“Despite several weeks of bad press and the inability to control the federal prosecutor’s investigation, for the moment, with now 12 weeks until election day, Cuomo remains in electoral control of the election. Astorino has yet to be able to gain traction with voters for either himself or his arguments against Cuomo,” Greenberg said.

DiNapoli and Schneiderman Extend Already Large Leads Over Largely Unknown Opponents

“DiNapoli has 26-13-61 percent favorability rating (from 28-16-56 percent last month). Currently, 41 percent say they are prepared to re-elect him, with 25 percent preferring ‘someone else’ (up from 36-34 percent last month). Antonacci, has a 9-9-82 percent favorability rating (from 9-12-79 percent in July).”

“Schneiderman has a 25-16-59 percent favorability rating (from 26-18-56 percent last month). He has a
39-25 percent re-elect rating (from 39-33 percent last month). Cahill has a 10-9-80 percent favorability rating (from 14-12-74 percent in July).

“While Astorino was able to tighten the gubernatorial race by five points, his Republican running mates for Comptroller and Attorney General saw their races move a little in the opposite direction. DiNapoli widened his lead over Antonacci to 58-24 percent, up a bit from 57-26 percent last month. And Schneiderman’s lead over Cahill also edged up, from 53-31 percent in July to 54-27 percent today,” Greenberg noted.

Plurality of Voters Still Say State is on Right Track; Republicans and Upstaters Disagree

By a 47-40 percent margin, likely voters say New York is on the right track, not headed in the wrong direction, little changed from 49-40 percent last month,” said Greenberg. “A majority of Democrats, independents and New York City voters say the state is on the right track. However, by two-to-one, Republicans say the state is headed in the wrong direction, and by a 10-point margin upstaters agree with them. Downstate suburbanites are evenly divided. Not surprisingly, by a 67-21 percent margin, voters supporting Cuomo say the state is on the right track, while by a 74-19 percent margin, voters supporting Astorino say the state is headed in the wrong direction.”


This Siena College Poll was conducted August 4-7, 2014 by telephone calls to 863 likely New York State registered voters. It has an overall margin of error of + 3.3 percentage points. Data was statistically adjusted by age, party, region, race/ethnicity, and gender to ensure representativeness. Sampling was conducted via random digit dialing to landline and cell phones weighted to reflect known population patterns and historic New York State gubernatorial turnout. The Siena College Research Institute, directed by Donald Levy, Ph.D., conducts political, economic, social and cultural research primarily in New York State. SRI, an independent, non-partisan research institute, subscribes to the American Association of Public Opinion Research Code of Professional Ethics and Practices.


eHeziSiena College Poll: Voters Say Corruption is Serious Problem but Are Paying Little Attention to Moreland or Federal Investigation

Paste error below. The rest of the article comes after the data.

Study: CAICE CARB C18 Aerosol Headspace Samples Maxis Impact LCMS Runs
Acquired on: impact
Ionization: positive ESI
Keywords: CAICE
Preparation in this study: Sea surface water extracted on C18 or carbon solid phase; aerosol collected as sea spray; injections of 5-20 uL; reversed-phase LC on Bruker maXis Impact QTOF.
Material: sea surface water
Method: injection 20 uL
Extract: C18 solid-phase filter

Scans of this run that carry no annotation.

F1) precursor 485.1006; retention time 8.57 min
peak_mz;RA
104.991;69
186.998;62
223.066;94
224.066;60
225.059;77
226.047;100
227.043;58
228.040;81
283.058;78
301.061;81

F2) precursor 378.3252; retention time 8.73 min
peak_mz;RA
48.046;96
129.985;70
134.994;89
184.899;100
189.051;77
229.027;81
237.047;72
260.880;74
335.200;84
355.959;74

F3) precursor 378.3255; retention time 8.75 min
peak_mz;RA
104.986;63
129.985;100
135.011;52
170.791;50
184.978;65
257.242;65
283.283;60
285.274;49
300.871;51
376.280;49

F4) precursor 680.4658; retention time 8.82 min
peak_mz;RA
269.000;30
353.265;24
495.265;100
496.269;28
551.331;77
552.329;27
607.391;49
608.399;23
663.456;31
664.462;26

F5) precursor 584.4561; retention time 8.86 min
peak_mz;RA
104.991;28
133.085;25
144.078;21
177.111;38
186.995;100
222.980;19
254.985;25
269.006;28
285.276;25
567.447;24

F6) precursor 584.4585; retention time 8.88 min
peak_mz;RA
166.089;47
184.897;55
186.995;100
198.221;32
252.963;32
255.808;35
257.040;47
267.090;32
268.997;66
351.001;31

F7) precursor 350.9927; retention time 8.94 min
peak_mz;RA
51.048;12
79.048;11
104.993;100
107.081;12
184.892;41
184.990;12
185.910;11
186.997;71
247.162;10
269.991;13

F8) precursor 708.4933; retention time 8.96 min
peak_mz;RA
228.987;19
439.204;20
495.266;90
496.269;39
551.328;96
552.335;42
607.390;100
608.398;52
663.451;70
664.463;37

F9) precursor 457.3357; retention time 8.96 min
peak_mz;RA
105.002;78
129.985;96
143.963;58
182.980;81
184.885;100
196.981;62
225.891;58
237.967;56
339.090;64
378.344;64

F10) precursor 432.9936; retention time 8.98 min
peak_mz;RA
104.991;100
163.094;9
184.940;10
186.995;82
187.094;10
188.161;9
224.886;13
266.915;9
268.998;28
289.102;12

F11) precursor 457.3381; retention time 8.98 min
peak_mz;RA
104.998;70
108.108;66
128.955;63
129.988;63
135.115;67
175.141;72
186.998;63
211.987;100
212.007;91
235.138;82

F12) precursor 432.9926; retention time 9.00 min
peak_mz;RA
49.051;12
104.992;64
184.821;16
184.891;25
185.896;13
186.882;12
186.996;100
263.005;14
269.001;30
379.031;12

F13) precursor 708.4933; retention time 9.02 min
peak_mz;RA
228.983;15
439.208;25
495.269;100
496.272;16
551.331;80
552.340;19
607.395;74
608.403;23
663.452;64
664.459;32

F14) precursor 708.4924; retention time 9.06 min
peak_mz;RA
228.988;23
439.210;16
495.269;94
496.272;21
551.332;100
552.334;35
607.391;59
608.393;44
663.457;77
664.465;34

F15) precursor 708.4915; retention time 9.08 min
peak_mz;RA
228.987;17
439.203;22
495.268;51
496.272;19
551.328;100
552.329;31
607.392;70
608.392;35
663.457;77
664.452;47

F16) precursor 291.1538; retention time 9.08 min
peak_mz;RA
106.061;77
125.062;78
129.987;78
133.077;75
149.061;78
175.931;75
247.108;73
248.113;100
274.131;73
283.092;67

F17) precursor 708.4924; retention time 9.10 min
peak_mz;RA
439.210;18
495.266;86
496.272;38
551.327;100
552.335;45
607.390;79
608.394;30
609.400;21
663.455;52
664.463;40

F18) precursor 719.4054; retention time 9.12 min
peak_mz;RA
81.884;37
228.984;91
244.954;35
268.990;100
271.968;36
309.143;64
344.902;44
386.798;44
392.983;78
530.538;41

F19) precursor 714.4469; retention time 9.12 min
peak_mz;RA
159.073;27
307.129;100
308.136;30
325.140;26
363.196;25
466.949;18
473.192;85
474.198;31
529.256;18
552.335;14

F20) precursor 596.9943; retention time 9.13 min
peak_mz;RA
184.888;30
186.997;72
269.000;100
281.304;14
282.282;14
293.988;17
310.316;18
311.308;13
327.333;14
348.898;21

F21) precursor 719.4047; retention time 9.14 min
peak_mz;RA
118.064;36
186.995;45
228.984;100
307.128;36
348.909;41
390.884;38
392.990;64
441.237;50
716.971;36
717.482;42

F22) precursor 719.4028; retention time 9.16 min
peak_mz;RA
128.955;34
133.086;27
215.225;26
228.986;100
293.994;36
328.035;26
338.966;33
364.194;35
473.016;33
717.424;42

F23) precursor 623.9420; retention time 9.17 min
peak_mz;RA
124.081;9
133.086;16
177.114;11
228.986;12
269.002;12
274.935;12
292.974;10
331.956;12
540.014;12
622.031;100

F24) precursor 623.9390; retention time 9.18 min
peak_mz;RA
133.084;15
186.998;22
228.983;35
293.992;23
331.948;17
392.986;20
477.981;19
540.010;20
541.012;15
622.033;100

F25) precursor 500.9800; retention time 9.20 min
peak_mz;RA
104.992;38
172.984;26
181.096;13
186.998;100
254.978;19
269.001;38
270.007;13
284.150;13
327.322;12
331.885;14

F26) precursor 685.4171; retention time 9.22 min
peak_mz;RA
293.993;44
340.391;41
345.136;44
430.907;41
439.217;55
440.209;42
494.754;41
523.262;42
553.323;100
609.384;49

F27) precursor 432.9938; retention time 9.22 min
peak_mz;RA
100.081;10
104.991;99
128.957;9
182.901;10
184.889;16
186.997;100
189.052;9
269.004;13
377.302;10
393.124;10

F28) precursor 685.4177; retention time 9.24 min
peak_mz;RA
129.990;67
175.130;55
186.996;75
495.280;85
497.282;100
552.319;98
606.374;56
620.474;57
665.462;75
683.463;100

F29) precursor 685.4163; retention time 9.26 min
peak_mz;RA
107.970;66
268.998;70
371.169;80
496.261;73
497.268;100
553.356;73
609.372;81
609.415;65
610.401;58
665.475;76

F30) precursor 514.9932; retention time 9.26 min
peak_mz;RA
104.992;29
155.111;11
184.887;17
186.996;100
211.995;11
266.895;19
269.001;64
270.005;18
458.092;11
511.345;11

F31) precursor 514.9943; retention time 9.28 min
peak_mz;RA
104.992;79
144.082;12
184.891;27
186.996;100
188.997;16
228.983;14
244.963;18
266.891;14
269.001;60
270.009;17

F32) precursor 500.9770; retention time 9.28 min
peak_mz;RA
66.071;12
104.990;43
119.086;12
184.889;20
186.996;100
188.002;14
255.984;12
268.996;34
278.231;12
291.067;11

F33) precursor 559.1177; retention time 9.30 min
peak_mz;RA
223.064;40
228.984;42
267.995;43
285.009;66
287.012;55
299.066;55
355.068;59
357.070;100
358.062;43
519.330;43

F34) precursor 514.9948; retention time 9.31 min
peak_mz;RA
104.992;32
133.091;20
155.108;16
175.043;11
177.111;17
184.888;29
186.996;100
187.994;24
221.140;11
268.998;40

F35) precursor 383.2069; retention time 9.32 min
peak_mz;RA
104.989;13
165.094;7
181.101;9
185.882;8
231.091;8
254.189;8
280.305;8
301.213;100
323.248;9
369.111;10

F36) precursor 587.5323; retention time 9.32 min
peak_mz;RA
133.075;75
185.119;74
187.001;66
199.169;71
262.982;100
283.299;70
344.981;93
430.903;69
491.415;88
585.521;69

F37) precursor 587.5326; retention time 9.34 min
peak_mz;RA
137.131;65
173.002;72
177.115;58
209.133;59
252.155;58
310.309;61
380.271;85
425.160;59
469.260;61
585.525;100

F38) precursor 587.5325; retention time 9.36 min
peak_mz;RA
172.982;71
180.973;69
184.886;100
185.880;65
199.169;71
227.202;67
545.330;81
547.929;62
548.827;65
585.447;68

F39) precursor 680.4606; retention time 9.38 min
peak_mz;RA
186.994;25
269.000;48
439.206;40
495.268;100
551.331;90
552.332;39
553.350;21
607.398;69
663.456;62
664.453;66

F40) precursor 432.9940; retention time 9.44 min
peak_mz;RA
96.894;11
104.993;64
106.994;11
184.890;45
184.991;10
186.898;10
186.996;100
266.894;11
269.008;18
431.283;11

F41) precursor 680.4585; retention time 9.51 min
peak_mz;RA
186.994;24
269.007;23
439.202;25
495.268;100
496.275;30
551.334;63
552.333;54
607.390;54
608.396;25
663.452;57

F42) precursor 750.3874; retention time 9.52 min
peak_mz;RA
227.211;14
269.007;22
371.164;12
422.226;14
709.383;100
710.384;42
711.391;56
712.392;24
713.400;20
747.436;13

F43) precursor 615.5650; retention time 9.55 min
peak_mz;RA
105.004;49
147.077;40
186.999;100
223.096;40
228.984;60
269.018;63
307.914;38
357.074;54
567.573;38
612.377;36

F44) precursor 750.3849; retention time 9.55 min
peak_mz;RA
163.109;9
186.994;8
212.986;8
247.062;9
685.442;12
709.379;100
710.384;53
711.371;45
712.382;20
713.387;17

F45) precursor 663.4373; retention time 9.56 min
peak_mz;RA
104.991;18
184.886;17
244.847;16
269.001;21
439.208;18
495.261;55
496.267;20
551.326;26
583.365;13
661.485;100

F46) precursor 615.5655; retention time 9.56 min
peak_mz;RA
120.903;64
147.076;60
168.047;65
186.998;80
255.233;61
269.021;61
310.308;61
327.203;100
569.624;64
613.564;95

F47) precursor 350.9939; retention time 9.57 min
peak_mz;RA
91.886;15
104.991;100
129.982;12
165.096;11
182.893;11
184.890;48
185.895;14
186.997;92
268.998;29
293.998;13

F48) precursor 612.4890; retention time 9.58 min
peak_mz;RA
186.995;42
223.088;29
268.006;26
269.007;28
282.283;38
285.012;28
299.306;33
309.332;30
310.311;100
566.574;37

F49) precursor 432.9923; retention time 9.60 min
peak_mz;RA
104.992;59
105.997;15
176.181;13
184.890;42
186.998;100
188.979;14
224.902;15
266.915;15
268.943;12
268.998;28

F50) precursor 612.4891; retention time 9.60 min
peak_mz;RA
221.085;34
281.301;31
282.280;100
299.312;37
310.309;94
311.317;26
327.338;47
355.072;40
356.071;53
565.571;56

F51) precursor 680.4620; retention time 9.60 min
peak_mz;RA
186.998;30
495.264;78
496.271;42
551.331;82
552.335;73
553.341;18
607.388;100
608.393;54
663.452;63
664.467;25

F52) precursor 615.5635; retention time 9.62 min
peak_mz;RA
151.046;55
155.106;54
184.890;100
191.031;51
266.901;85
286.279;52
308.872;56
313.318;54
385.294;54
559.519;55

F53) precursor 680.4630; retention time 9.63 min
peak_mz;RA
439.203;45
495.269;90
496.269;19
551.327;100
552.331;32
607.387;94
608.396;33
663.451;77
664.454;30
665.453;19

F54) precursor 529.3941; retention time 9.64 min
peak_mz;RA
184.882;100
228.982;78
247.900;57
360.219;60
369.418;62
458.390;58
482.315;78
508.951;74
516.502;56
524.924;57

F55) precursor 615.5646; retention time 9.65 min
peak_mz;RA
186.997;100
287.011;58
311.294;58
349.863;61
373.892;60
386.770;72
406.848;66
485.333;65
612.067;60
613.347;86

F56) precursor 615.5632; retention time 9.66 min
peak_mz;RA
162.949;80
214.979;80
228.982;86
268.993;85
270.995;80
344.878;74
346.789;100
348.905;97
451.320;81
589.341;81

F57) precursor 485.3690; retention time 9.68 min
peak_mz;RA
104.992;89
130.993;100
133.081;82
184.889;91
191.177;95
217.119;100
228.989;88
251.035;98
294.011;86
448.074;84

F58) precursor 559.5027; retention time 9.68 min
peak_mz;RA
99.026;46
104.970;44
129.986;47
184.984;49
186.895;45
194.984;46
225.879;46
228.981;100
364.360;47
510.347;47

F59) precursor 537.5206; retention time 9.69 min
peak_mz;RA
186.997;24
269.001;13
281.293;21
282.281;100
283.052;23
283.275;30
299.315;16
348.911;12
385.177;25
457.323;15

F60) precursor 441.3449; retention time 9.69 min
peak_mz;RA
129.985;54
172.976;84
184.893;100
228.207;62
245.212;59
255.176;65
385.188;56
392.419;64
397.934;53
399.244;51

Comments 2

  1. The Governor will appeal the ruling, which is based on the Judge’s crediting of Ms. Teachout’s testimony and that of her two supporting witnesses, the supporting evidence (receipts, voting record in NY, etc.), and the applicable law.

    From State of Politics Blog: Zephyr Teachout’s 10 reasons why Gov. Andrew Cuomo’s lawyers should drop its effort to appeal and continue the attempt to toss her off the Sept. 9 primary ballot:

    10. The trial reinforces view that the Governor is a bully (see NYT editorial

    9. The law is pretty clear on this, which is why we decimated him in the first round of the trial. It’s just going to happen again.

    8. Voters don’t like people who sue people for no reason, especially when they do it over and over again.

    7. The Governor should really be distancing himself from subpoenas right now, don’t you think?

    6. Where exactly was the Governor living before he ran in 2002? Oh yeah, he was in DC doing his part to create the mortgage crisis.

    5. The Governor has a whole property tax avoidance scandal that we weren’t even bringing up, but probably will now.

    4. We’re raising money off of it. Without even sending out an email to our list, yesterday alone we got more new donors than he did in his entire last filing. That’s literally true! Only 37 people in all of New York state like the Governor enough to have contributed in his last filing.

    3. The Governor might unwittingly squash one of the subpoenas his own lawyer issued just out of sheer force of habit, establishing a pattern of behavior that may be used against him in a court of law.

    2. The Governor’s lawyer gets paid double for the bad advice he gave in the first place. What kind of world do we live in where you get paid double when you lose? And Marty Connor ain’t cheap.

    1. The Governor will be tempted to tamper with the witnesses in this case, too — he just can’t seem to help himself when it comes to that sort of thing. The last thing he needs right now is another witness tampering warning from a federal prosecutor.